Chinese Hacker Group Targeting Telecommunication

Moshen Dragon is the name that has been assigned to a new cluster of malicious cyber activity that is being detected by researchers recently. While their targeted market in Central Asia is mainly the telecommunication service providers.

A new threat group that uses PlugX and ShadowPad malware variants have some similarities to “Red Foxtrot” and “Nomad Panda.” While they do differ enough in their activities that they can be tracked separately.

The cybersecurity experts at Sentinel Labs claimed:-

“As one of the top hacker groups, Moshen Dragon knows how to adjust its strategy according to the defenses that they are encountering.”

Here the threat actors mainly try the following things:-

  • Sideload malicious Windows DLLs into AV tools and products.
  • For moving laterally steal credentials.
  • From infected machines exfiltrating data.

Attack Vector

Sentinel Lab’s report begins with its analysis of the antivirus abuse because at this time the attack vector is still unknown. The AV abuse list includes several AV products from the following AV brands:-

  • TrendMicro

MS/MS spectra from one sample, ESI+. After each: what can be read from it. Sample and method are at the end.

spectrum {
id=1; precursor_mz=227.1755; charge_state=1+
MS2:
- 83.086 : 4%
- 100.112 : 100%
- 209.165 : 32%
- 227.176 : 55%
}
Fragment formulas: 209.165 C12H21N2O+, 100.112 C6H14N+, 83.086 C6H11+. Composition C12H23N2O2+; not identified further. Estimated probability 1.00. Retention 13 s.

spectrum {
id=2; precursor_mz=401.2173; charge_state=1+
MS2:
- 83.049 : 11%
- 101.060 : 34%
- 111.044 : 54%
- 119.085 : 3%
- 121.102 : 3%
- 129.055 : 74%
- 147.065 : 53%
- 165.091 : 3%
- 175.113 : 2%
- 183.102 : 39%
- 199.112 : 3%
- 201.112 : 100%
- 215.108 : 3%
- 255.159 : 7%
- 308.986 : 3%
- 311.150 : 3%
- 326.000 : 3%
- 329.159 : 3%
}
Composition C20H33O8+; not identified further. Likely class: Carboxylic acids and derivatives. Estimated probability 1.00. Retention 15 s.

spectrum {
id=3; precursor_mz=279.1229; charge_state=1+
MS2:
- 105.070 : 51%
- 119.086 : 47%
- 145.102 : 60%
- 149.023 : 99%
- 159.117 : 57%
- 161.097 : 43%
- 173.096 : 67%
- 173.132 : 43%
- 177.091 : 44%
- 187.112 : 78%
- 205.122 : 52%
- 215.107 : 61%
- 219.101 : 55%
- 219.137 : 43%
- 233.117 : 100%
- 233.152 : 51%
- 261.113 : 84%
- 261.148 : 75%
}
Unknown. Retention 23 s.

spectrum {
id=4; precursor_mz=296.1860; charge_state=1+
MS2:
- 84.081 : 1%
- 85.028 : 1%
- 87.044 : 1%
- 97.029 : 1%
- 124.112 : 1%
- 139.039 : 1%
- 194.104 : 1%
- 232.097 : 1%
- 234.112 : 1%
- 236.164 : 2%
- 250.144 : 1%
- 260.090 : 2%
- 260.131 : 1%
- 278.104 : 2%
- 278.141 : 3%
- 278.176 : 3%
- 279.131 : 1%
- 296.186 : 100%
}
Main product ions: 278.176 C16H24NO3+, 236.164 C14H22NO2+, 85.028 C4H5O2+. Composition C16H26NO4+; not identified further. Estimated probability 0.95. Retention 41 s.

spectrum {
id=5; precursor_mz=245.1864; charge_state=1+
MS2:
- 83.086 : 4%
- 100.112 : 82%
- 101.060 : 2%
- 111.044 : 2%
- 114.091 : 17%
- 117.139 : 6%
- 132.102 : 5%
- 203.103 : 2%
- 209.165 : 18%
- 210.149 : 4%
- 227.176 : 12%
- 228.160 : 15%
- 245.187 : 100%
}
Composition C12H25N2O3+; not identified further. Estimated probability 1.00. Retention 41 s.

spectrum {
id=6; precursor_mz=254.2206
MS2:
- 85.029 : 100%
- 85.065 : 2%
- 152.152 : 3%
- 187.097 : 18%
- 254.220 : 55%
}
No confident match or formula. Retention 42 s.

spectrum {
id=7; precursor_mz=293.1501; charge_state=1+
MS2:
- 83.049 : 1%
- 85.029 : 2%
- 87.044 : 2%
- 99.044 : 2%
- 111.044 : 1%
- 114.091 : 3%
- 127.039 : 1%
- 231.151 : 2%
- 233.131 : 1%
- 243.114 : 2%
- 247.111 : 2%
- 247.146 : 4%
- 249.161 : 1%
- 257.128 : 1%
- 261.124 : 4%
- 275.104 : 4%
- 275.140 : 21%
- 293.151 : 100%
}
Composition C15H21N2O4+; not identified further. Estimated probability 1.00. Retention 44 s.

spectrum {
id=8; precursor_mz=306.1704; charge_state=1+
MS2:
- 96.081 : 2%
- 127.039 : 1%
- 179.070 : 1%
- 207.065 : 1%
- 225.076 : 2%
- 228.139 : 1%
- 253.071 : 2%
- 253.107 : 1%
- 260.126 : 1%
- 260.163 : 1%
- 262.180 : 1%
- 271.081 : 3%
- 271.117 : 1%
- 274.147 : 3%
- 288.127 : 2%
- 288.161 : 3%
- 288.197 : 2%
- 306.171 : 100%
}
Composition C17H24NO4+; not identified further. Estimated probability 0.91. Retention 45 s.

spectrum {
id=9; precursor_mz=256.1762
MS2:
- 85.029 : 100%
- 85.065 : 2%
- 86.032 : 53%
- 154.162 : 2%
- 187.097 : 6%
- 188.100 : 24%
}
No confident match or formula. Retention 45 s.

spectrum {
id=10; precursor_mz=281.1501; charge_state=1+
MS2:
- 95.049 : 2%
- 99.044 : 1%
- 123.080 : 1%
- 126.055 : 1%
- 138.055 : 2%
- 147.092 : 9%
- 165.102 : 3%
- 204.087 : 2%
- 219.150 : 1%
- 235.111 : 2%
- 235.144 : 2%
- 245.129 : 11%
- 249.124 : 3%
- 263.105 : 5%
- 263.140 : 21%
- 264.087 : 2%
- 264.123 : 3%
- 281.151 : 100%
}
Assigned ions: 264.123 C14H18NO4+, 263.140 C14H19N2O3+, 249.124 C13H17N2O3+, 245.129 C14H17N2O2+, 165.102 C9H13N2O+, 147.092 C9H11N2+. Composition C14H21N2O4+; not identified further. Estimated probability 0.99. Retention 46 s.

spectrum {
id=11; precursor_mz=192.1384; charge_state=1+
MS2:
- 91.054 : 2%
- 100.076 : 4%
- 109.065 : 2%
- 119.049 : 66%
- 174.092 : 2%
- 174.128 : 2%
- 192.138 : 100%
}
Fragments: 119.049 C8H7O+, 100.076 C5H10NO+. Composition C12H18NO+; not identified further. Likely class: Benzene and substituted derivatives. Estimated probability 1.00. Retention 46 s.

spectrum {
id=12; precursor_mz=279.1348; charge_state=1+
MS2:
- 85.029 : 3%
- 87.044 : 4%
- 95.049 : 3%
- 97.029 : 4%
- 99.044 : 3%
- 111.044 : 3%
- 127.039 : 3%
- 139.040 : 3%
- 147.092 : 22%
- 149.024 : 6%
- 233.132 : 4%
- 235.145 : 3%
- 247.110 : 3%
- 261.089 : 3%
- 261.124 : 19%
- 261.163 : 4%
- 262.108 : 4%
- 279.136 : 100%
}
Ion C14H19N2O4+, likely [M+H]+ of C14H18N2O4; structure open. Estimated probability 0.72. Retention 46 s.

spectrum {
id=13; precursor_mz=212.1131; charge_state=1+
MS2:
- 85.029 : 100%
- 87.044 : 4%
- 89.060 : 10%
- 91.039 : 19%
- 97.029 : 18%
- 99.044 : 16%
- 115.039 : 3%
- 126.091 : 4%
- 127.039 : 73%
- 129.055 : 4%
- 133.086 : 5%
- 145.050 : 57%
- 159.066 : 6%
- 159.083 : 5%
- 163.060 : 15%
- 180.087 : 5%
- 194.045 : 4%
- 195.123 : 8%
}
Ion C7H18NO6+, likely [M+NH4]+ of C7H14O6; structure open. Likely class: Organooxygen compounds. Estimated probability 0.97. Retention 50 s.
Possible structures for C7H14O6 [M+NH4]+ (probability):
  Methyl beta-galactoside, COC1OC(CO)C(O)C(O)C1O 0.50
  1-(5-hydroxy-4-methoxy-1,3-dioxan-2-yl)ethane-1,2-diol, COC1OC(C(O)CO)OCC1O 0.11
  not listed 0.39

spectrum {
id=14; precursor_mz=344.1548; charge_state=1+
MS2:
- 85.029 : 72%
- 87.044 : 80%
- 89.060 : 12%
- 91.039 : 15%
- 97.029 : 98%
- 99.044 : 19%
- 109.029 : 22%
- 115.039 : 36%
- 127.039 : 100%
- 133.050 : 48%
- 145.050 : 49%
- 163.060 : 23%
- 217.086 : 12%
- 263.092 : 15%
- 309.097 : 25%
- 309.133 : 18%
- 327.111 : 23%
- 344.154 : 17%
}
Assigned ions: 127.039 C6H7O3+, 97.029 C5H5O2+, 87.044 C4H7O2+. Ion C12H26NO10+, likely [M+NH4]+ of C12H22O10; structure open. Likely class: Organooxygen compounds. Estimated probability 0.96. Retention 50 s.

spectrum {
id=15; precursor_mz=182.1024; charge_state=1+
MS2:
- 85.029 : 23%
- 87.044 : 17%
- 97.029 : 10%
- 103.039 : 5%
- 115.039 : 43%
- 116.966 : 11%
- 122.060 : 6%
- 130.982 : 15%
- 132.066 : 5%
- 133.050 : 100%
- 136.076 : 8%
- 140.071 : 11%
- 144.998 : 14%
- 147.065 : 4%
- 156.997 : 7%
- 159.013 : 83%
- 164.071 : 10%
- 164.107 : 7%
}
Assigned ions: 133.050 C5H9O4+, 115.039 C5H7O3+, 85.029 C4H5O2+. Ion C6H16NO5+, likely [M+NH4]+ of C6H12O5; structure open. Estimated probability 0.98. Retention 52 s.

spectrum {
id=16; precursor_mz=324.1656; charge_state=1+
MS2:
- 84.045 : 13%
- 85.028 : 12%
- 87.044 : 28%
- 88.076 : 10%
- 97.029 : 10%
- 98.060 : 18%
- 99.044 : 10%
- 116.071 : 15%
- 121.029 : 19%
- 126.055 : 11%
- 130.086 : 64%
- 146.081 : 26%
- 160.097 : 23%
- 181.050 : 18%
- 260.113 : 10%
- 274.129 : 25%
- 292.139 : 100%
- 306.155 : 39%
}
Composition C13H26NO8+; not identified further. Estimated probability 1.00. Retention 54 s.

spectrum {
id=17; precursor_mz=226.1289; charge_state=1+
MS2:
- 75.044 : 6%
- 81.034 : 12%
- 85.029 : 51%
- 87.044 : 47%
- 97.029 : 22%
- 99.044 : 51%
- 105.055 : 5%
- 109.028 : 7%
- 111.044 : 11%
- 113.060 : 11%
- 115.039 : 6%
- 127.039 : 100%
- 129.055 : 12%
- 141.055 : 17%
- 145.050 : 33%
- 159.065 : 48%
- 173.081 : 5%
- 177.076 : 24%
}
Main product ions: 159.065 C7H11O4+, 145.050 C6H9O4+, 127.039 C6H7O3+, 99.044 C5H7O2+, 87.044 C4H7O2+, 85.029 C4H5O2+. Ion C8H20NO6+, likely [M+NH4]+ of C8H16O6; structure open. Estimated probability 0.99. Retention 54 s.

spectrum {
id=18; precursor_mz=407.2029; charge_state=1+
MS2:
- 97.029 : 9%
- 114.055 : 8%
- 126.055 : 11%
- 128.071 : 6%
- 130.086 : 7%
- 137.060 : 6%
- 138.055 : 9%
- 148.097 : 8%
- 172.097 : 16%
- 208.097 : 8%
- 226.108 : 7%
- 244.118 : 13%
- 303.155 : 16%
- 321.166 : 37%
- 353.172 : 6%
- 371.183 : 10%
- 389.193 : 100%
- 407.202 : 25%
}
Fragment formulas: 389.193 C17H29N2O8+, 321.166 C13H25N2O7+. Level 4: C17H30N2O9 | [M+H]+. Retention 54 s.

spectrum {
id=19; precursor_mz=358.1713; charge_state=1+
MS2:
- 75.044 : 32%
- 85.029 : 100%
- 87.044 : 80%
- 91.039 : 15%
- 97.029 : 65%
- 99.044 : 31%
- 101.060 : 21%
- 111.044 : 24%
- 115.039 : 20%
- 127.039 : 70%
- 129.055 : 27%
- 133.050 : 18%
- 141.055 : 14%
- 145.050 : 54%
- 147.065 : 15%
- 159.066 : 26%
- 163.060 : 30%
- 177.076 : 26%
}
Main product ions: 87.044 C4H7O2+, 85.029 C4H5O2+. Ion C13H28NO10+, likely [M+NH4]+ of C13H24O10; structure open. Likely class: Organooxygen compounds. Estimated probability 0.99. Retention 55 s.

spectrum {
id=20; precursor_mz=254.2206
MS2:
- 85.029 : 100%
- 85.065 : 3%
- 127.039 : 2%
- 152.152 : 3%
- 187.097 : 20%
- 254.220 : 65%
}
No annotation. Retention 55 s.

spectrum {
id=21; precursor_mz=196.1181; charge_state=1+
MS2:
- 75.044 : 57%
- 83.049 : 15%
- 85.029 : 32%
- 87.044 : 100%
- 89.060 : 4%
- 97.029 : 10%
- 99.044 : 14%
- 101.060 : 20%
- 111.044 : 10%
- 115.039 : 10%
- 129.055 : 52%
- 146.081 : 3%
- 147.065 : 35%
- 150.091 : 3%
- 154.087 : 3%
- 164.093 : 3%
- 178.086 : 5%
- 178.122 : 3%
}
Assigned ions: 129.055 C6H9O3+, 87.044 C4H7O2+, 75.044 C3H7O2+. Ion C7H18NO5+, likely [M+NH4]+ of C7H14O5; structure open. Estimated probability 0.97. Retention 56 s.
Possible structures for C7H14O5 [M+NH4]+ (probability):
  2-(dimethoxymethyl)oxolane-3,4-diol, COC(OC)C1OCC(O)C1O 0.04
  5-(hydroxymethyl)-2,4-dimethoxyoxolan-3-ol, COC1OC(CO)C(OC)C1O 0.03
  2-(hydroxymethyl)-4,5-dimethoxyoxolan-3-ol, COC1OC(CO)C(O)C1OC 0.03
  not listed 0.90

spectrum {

• Bitdefender
  • McAfee
  • Symantec
  • Kaspersky

A malicious DLL side-loaded on an antivirus program’s process can enable the threat actors to run arbitrary code on the infected machine without any restrictions.

This is done by the hacker to evade the detection and since all these AV programs run with high privileges on Windows OS that’s why these malicious activities become easier for them to execute.

Lateral Movement

As a part of the Moshen Dragon’s solution, the “Impacket Python” kit is deployed, which is used to enable the movement of code between shells and the execution of remote code through the Windows Management Instrumentation.

Besides Impacket itself, the open-source tool helps to combat credential-stealing as well, since it records data on password changes on a domain and saves it to a file called “C:/Windows/Temp/Filter.log”, which is located in the C:/Windows folder.

With the ability to access neighboring systems, the threat group can drop passive loaders on them. The loader runs a check on the hostname before loading on the machine, ensuring it’s on the right machine before activating.

Another indicator of their enlightenment and persistence:

“The threat actor may generate a specific DLL for each machine it targets, which would indicate that they deliberately target a specific machine.”

In order to intercept the incoming traffic and to get the string needed for self-decryption, the loader uses the “WinDivert packet sniffer.” Once the string is obtained, the loader then unpacks and launches the following payload:-

  • SNAC.log or bdch.tmp

The fact that the final payloads that these groups deploy on the target systems share a great deal of similarity between them, would not be surprising if they are using the same or similar loaders as well.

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